A gentle breeze stirs the bare branches, and it sounds like the two sisters are whispering to each other. Do they gossip about me as I contemplate which one has it better? Are they laughing at me for my foolishness? I imagine they are amused by me for I am wasting time comparing when they are equally beautiful.

Pity Party of One

via Daily Prompt: Invitation

No one accepted my invitation to my pity party. I dined alone on my meal of negativity and shame. I washed it down with a highly potent glass of disappointment. My pity party of one was a huge success, but the hangover is intense. My head hurts. My heart hurts.

Why do I take things so hard? Why do I have to endure heartache? How can I stop this from happening again? I feel so out of control.

I could harden my heart and be less vulnerable. I could close it up tight and put it in a box. I could reject the people that hurt my feelings and stop the activities that do not offer immediate success. I could build a wall around myself to keep out all the pain. This world I could control and I could rule it by my anger.

I have done this before; it was one long pity party, and it was a very lonely place. It eventually turned into a self-made prison. I was in control and my anger protected me, but there was no joy and very little love.

Today I will nurse my hangover, and by tomorrow I should be good as new. I will not reprimand myself for partying. Every once in awhile is okay, but if it happens frequently, then I have a problem.

There is one thing I am in control of – it is my outlook on the world. It is a dangerous place, filled with rejection and failures, but it is better than any world I can create. I must accept everything belongs in this world – the good and the bad.

Acceptance is the antidote to pessimism, and I need a healthy dose of it today. I will find it in my quiet time as I write and work it out in my journal. On paper, the problem becomes smaller – manageable. It is the perfect remedy for this horrible hangover.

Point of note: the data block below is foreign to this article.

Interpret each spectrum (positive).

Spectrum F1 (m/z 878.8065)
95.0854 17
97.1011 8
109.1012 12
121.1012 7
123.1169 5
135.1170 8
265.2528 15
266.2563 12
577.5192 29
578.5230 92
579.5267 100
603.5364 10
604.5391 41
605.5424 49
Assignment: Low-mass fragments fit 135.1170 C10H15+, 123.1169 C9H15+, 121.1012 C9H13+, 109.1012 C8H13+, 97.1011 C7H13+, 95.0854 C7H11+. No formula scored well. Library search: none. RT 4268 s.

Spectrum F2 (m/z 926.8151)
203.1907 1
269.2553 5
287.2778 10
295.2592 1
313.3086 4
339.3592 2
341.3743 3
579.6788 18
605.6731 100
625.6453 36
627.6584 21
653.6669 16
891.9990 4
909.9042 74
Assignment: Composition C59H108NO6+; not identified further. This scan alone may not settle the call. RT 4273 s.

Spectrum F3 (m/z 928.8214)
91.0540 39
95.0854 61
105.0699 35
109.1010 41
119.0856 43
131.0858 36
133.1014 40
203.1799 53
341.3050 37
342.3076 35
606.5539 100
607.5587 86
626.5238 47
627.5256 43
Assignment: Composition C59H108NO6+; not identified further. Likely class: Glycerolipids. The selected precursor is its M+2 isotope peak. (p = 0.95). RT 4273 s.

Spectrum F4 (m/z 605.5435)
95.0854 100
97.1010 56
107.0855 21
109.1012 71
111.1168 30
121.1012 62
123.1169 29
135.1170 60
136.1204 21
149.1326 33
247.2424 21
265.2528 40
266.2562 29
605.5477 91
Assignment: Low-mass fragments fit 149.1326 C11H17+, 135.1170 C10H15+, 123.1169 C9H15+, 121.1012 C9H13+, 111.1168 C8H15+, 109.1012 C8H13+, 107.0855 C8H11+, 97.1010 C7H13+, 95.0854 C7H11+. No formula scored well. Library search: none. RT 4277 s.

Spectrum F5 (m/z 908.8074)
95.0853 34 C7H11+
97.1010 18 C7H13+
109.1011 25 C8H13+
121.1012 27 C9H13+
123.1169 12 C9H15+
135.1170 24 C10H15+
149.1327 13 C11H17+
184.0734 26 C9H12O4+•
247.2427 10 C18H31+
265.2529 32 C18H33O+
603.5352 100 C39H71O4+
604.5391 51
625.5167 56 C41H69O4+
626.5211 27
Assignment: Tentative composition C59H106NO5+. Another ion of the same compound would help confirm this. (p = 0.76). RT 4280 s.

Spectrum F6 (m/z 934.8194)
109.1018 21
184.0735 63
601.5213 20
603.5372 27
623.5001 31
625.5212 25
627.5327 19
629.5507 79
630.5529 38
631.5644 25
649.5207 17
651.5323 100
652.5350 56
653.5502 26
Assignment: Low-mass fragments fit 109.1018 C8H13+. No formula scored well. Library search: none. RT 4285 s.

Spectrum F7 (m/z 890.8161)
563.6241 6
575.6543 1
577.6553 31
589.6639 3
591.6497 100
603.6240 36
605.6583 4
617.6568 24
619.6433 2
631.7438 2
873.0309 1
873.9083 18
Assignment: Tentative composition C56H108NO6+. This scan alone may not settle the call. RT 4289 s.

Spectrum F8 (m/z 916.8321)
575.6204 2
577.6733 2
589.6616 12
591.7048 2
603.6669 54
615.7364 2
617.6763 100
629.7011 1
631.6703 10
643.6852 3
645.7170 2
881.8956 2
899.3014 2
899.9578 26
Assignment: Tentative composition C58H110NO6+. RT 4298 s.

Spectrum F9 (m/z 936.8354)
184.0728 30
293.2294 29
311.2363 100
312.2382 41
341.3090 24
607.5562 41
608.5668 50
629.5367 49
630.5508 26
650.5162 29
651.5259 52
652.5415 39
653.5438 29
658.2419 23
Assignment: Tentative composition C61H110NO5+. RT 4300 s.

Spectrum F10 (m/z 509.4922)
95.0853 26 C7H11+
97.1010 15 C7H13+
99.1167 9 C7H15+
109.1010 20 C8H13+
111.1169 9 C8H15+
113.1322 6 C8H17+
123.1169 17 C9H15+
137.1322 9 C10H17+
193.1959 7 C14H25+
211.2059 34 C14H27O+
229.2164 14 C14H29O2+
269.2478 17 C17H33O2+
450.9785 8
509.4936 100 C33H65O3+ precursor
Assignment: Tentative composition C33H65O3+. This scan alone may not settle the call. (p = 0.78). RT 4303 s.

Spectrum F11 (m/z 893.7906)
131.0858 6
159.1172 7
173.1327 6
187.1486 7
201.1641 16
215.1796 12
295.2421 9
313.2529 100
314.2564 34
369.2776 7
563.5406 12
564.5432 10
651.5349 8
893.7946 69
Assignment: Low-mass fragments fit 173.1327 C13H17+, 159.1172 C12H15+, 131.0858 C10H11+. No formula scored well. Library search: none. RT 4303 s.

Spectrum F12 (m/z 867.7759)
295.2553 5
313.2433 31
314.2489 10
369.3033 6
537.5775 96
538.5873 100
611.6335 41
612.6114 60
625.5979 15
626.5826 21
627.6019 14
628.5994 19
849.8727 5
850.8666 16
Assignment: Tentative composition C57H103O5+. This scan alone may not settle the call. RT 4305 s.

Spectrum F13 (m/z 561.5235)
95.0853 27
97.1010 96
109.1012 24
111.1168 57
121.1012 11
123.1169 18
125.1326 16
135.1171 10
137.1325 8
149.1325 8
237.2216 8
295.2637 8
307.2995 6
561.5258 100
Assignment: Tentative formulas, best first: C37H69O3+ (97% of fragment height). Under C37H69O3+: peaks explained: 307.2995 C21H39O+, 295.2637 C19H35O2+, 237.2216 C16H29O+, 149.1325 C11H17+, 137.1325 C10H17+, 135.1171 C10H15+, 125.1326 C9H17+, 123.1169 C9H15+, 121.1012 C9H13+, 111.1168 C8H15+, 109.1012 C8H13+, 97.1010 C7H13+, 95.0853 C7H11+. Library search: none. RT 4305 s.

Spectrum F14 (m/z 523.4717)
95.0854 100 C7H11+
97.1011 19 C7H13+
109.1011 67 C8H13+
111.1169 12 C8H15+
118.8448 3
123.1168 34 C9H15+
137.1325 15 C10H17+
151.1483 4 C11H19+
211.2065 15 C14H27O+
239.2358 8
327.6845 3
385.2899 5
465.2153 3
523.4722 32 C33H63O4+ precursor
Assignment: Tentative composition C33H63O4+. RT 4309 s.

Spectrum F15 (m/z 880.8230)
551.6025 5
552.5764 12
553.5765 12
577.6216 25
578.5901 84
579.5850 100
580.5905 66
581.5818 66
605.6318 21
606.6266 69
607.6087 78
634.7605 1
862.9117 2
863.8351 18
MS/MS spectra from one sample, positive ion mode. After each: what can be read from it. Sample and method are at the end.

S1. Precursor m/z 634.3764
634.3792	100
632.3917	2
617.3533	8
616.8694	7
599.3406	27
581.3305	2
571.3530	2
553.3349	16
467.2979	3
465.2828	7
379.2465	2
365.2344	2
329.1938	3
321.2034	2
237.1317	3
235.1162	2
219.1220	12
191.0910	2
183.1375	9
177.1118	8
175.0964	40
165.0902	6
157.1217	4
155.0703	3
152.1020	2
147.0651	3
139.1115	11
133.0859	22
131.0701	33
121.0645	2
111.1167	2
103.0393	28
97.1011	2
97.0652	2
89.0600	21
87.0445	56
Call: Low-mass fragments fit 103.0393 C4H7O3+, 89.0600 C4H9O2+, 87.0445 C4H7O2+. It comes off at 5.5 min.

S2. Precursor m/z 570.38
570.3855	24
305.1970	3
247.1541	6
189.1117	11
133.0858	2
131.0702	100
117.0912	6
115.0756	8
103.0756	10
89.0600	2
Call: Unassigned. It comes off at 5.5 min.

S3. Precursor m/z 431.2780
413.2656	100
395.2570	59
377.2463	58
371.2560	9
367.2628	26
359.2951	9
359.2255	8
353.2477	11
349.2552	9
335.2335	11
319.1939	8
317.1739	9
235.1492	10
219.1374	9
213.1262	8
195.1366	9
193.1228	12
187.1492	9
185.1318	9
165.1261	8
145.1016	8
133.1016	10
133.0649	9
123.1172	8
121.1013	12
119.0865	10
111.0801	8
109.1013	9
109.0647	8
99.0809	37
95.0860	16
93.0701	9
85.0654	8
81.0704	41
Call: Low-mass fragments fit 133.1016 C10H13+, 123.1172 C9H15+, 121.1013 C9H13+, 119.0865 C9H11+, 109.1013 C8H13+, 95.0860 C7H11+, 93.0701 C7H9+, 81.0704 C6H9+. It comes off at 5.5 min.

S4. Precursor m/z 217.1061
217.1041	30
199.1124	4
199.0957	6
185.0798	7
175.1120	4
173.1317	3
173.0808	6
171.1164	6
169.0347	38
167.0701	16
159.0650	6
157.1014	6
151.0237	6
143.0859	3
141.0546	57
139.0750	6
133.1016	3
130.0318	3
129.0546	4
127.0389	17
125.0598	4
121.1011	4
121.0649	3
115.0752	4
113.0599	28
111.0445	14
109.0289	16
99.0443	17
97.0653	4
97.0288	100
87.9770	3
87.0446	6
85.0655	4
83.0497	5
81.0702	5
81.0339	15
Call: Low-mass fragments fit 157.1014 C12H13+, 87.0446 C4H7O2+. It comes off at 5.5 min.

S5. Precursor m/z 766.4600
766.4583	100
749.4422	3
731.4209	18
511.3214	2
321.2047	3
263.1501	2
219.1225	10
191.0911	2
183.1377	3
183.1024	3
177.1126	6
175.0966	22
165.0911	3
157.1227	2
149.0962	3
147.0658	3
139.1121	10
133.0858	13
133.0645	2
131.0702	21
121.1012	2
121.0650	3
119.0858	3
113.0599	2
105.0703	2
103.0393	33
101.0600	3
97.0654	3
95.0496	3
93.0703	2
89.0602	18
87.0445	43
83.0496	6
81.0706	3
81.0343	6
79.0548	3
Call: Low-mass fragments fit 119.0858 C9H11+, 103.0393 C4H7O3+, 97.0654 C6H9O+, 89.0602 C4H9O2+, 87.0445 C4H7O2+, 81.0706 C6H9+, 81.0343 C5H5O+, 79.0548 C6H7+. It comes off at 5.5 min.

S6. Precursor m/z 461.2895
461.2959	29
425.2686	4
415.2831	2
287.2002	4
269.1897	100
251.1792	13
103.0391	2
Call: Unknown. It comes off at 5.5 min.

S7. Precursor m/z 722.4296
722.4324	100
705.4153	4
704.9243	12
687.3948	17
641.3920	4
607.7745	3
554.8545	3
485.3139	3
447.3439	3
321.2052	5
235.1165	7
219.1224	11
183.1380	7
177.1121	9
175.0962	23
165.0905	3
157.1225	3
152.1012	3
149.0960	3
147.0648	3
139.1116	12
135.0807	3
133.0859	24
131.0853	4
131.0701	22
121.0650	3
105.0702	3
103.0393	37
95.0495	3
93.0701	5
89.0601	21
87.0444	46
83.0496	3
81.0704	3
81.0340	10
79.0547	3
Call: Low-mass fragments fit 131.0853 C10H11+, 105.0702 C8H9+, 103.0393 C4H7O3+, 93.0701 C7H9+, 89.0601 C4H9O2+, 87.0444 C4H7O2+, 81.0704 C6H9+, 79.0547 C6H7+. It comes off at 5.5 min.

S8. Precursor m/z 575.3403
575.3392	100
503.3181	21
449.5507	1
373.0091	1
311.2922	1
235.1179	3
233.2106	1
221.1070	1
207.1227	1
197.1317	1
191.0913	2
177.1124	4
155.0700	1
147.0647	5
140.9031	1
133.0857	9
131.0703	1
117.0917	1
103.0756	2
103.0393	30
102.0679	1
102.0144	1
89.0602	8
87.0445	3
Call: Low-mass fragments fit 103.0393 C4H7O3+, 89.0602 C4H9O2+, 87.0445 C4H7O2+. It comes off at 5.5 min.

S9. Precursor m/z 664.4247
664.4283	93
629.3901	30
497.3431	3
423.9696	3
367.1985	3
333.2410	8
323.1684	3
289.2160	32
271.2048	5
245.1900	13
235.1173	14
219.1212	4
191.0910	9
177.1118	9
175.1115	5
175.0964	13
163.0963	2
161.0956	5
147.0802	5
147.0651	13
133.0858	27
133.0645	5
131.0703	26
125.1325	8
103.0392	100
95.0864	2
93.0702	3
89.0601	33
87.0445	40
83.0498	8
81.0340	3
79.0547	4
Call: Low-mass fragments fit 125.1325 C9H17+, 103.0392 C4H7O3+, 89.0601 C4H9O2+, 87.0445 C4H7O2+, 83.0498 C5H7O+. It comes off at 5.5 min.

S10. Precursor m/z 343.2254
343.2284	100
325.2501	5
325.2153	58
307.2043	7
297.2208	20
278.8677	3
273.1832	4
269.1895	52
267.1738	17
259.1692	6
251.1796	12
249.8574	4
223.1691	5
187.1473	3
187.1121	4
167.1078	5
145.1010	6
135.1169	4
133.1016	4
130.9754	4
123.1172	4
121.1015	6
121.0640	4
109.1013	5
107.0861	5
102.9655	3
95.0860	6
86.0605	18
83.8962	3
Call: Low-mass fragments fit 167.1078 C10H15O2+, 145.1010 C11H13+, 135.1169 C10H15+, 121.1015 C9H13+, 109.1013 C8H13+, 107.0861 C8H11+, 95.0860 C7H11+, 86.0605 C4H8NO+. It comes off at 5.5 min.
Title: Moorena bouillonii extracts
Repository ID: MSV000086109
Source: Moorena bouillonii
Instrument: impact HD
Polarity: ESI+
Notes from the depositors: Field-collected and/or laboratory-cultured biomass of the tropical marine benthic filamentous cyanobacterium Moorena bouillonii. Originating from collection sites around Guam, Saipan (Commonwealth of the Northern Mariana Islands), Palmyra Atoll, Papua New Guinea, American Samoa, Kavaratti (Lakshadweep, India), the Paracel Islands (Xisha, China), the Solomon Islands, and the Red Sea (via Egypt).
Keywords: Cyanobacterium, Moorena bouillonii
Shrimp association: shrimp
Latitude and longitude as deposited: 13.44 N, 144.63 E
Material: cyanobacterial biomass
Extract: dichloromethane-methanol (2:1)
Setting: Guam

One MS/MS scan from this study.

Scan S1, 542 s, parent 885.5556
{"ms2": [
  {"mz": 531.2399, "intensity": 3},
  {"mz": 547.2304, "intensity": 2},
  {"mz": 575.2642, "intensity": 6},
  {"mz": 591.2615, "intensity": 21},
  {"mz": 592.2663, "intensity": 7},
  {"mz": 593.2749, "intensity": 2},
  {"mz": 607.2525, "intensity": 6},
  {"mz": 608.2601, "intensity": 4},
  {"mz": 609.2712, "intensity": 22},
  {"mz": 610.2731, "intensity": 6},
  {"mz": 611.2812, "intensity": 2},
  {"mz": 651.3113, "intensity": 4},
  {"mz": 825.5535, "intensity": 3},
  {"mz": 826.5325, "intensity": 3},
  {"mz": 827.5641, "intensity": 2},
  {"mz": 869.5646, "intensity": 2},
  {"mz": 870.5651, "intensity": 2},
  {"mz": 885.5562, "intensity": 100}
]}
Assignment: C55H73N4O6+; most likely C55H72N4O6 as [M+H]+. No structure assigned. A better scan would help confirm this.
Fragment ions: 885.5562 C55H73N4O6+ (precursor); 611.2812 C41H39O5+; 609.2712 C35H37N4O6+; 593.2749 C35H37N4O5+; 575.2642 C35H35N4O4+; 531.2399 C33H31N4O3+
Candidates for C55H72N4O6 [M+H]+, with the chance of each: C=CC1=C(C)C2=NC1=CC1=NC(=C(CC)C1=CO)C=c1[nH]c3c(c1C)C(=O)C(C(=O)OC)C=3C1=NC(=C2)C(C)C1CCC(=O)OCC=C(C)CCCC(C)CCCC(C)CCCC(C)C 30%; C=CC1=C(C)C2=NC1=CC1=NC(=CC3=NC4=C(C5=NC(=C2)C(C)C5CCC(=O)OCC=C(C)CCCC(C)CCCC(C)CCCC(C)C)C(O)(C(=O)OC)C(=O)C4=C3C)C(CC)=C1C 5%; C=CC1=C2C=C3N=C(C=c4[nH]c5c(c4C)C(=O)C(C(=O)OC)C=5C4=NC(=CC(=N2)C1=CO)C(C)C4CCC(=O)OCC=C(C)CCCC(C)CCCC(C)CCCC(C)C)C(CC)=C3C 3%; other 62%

Winter Garden

DailyPost Writing Prompt: Shine

It is winter, and the sun refuses to shine long enough – warm enough. I spent the last couple of days standing at the window longing for spring or wistfully turning pages of the seed catalog.

I understand the rhythm of the garden and the need for all fallen seeds to incubate in the winter. I am aware of this same rhythm pulses within me – within everyone. The seeds planted, thoughts and teachings of my past – be it last year or just yesterday – need time to incubate and to take root. I must spend this quiet and dark time on reflecting.

What I reflect upon will grow in my soul’s garden. Each thought must be examined to determine its origin. Is it a weed? The bitterness weed spreads quickly and can wipe out a garden. I must pull up the weed before it takes root and nourishes the seeds that will allow my garden to flourish in the spring.

Winter is necessary.

I put away the catalogs, close the curtain and settle down with my journal. It is time to concentrate on a different kind of garden.